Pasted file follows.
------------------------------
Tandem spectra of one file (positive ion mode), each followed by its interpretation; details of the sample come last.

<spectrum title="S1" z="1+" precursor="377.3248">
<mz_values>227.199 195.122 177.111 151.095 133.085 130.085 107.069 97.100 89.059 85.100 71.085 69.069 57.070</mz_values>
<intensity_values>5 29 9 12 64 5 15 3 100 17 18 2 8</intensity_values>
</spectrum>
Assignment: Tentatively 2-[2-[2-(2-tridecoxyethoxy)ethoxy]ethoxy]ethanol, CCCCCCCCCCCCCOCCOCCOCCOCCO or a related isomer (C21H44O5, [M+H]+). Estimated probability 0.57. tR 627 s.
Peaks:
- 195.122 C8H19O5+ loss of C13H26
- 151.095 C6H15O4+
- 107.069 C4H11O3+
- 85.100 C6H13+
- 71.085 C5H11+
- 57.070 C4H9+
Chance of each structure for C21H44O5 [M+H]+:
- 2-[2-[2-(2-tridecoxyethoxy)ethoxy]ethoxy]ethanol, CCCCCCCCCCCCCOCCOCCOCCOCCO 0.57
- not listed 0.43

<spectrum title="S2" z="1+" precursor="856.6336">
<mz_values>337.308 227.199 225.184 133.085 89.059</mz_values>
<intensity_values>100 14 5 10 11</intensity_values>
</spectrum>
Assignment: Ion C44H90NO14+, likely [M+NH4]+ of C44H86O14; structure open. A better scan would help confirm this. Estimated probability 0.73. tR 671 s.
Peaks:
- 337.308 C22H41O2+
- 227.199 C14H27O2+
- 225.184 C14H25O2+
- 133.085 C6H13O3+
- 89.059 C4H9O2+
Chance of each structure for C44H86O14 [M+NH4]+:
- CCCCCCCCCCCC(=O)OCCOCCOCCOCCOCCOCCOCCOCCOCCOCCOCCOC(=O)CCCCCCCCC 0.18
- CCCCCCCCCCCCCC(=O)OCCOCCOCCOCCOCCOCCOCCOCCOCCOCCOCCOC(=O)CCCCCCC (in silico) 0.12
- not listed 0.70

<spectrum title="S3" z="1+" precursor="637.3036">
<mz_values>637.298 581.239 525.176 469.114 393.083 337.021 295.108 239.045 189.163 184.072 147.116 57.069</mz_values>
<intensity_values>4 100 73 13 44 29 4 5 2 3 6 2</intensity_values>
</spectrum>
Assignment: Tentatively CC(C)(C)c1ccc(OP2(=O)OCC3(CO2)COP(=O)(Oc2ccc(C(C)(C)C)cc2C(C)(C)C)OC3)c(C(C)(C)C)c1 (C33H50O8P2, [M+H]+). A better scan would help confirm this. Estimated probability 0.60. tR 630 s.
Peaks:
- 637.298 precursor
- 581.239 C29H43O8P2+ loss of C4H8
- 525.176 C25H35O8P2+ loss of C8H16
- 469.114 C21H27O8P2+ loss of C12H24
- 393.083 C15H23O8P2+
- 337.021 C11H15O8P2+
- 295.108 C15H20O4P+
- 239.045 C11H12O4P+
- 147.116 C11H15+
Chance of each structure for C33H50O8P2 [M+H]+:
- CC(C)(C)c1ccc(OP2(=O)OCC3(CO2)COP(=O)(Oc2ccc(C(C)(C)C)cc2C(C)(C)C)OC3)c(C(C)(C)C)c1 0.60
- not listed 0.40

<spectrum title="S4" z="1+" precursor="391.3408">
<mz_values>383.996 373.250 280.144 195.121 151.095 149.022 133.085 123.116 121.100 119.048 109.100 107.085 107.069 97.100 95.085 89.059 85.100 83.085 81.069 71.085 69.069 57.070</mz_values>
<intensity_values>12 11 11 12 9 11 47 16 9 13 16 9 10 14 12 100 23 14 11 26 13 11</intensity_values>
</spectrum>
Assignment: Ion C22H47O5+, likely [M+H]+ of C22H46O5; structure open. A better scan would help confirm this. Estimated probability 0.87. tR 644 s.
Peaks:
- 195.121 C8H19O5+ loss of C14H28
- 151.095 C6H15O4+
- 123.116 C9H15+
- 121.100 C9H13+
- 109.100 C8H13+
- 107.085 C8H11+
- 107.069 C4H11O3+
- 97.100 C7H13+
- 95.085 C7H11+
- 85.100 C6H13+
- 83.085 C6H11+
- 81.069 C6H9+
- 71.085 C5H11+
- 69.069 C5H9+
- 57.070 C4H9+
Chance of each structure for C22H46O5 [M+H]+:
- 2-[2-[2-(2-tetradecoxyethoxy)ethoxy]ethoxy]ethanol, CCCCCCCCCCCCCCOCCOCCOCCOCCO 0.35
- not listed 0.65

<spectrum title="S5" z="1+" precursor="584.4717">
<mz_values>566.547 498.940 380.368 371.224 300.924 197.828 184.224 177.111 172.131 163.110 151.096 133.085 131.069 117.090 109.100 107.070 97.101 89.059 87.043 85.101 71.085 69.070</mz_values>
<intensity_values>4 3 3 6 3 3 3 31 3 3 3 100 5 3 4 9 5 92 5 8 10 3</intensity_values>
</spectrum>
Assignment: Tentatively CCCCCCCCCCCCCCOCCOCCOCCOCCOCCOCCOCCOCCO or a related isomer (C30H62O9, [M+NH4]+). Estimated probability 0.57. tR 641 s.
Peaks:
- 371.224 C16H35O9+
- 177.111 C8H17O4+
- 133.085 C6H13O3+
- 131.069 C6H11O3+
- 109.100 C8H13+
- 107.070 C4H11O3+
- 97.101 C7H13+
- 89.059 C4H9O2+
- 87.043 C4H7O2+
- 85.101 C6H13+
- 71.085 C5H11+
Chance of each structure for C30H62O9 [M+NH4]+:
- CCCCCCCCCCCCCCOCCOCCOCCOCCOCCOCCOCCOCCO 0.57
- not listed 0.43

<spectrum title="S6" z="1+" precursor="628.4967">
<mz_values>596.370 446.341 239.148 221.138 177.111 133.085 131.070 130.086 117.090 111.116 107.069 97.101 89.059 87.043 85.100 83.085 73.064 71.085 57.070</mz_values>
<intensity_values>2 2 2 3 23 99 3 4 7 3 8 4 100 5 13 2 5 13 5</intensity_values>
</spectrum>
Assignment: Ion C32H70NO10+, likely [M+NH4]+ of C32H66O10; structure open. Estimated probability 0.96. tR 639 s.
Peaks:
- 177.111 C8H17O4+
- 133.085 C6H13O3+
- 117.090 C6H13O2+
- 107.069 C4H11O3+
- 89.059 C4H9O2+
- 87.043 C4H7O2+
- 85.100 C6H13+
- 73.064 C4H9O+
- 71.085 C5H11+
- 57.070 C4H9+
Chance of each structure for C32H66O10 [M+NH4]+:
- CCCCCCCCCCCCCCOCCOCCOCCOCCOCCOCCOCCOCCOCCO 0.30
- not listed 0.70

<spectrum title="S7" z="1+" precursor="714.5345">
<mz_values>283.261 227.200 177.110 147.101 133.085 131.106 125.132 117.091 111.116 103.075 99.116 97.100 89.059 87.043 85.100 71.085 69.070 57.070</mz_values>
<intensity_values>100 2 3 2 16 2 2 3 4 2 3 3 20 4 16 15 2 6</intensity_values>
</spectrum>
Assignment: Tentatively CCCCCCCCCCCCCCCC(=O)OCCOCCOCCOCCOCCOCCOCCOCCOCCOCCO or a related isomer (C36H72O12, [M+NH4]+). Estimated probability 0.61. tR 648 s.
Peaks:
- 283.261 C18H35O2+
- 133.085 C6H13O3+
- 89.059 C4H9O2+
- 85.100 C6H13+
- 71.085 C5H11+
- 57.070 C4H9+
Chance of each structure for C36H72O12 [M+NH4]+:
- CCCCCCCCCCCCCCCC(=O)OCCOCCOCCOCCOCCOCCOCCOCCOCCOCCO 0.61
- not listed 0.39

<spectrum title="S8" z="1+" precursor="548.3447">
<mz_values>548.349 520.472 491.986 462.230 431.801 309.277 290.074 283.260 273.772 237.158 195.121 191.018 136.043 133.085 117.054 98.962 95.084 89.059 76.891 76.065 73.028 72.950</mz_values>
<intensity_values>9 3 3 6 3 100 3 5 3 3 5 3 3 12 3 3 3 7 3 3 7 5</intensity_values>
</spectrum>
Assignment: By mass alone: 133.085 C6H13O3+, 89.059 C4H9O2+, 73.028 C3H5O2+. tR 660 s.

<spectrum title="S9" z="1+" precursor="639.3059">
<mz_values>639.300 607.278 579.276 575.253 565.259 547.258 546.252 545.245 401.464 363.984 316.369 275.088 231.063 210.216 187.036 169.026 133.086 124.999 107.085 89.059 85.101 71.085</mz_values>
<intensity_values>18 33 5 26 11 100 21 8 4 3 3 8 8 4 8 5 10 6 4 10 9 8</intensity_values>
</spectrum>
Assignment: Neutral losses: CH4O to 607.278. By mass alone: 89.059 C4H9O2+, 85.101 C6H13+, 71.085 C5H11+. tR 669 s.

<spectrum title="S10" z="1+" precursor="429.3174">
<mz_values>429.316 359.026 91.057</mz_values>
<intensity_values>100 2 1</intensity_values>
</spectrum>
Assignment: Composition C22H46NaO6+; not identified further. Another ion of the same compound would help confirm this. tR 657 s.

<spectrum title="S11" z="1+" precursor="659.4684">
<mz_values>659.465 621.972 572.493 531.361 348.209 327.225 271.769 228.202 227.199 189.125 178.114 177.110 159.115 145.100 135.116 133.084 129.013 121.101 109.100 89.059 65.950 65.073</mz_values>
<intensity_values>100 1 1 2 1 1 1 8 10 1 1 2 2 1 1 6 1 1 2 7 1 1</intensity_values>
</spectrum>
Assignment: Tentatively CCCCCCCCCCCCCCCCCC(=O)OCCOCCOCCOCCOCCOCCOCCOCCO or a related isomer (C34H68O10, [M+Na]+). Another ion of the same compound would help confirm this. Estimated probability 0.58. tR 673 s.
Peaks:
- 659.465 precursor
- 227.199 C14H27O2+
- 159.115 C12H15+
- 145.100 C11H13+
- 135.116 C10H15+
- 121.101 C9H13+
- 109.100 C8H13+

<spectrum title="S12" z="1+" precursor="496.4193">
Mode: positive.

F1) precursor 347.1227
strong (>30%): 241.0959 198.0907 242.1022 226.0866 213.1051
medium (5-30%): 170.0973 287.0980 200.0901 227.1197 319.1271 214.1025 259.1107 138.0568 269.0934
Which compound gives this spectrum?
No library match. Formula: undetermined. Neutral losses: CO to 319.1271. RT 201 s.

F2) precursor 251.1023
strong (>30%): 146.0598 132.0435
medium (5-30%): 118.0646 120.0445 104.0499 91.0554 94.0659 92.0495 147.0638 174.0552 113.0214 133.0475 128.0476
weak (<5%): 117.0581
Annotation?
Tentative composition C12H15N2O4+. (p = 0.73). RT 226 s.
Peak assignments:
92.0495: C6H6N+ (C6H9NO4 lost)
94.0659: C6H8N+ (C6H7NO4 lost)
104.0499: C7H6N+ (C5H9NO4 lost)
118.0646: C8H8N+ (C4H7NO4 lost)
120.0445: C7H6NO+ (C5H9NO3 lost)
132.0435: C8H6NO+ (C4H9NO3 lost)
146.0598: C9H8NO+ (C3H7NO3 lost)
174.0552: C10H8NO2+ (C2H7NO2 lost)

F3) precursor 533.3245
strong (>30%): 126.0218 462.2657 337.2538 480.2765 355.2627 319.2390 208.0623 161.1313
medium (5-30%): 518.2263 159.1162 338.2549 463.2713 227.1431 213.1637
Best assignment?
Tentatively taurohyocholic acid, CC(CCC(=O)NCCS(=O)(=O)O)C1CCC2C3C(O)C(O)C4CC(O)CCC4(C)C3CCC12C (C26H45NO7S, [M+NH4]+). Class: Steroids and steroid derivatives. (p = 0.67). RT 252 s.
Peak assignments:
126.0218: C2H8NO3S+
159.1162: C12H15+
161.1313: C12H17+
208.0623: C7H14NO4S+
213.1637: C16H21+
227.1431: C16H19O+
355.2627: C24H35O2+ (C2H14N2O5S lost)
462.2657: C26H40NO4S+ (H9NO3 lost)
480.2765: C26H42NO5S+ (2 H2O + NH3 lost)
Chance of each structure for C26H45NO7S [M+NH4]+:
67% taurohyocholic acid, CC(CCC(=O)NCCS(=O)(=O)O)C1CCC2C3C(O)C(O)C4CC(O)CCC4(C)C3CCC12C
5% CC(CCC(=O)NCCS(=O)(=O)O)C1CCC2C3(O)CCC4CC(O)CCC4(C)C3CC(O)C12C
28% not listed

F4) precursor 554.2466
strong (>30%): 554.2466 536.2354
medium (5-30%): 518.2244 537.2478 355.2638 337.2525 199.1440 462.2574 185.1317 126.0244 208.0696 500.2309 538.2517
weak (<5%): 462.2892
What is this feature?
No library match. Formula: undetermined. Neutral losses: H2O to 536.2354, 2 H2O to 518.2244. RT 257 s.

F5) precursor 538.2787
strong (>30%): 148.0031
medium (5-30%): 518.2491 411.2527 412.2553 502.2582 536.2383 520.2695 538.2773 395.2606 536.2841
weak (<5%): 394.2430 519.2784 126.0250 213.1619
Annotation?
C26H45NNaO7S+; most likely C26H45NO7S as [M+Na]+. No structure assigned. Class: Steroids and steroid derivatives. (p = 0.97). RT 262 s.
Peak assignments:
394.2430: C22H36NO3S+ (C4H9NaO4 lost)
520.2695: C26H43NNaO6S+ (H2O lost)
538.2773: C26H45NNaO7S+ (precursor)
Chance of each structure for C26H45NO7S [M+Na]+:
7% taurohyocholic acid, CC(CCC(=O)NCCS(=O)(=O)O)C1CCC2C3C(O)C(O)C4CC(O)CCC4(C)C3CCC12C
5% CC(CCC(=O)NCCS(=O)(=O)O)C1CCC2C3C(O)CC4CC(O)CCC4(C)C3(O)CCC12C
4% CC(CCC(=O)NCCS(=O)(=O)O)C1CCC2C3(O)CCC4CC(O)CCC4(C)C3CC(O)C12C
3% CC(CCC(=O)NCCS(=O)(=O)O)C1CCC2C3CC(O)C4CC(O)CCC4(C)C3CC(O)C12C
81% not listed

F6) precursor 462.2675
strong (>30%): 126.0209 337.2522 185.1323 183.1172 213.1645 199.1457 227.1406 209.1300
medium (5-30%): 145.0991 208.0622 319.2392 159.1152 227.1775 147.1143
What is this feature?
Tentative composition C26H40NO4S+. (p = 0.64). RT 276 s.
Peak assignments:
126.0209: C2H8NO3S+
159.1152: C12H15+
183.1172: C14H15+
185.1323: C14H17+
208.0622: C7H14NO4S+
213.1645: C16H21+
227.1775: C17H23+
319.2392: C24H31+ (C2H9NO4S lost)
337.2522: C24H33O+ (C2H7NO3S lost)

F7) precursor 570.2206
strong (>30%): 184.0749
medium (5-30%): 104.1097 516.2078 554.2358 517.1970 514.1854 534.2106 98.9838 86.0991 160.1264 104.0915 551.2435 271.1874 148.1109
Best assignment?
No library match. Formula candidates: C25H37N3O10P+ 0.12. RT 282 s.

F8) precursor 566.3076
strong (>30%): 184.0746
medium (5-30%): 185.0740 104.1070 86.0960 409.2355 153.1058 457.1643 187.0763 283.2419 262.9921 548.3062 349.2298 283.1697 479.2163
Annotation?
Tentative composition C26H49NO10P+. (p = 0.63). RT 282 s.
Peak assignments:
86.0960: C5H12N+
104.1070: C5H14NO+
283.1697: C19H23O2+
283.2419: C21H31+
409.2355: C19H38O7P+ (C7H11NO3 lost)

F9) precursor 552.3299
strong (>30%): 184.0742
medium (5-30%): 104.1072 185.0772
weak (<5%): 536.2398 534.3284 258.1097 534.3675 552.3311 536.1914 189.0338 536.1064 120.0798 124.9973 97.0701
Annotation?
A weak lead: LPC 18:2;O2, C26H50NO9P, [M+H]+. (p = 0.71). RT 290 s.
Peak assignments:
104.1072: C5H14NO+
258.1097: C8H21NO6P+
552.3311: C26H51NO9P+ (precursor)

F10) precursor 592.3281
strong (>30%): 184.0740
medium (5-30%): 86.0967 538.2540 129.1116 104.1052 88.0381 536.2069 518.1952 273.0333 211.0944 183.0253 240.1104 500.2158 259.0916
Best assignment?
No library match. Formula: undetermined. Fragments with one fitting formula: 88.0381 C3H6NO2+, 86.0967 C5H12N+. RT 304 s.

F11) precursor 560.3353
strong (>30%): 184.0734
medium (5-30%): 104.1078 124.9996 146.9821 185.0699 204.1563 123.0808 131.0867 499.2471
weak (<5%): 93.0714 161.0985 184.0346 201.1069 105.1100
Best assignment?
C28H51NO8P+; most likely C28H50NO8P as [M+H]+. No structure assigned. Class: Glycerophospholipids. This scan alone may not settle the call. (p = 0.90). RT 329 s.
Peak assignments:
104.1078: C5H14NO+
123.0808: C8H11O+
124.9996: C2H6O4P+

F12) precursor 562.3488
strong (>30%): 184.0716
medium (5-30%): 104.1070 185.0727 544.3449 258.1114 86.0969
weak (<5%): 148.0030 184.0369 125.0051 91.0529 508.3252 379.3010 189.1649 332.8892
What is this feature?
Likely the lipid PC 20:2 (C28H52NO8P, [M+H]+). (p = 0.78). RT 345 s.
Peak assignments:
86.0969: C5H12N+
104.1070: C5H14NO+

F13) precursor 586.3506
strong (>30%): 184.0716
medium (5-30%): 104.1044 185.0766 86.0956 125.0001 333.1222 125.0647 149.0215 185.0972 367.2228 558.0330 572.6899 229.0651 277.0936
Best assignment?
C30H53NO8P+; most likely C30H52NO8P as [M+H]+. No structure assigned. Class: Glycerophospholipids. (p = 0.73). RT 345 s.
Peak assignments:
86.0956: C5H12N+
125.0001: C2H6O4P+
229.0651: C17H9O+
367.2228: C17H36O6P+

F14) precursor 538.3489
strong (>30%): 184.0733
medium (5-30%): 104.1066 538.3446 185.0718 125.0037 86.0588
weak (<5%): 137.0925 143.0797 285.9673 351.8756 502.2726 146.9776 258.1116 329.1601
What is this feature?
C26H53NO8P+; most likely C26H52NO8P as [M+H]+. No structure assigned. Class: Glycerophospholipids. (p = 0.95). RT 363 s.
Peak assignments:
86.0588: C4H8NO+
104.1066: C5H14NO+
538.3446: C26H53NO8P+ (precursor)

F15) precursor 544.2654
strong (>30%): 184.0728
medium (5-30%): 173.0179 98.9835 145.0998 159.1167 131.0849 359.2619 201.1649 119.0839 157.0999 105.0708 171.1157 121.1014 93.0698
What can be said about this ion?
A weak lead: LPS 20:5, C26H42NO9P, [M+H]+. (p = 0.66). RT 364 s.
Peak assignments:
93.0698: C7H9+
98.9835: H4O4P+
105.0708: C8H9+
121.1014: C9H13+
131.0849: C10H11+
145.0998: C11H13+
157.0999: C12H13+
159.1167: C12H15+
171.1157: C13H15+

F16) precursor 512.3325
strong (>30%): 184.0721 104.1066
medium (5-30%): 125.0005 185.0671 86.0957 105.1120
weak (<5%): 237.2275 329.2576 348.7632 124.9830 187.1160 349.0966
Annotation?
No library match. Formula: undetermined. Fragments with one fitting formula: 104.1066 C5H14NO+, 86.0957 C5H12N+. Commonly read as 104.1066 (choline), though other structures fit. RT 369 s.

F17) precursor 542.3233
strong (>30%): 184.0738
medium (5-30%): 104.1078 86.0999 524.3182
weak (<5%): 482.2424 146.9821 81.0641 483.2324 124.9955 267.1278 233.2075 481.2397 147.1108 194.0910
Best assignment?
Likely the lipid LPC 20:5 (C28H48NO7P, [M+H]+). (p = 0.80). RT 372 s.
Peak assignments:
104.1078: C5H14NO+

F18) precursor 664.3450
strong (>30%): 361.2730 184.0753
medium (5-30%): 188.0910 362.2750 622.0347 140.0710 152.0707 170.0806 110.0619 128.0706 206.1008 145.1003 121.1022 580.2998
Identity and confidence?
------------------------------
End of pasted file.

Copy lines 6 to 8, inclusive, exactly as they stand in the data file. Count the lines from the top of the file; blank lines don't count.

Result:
Assignment: Tentatively 2-[2-[2-(2-tridecoxyethoxy)ethoxy]ethoxy]ethanol, CCCCCCCCCCCCCOCCOCCOCCOCCO or a related isomer (C21H44O5, [M+H]+). Estimated probability 0.57. tR 627 s.
Peaks:
- 195.122 C8H19O5+ loss of C13H26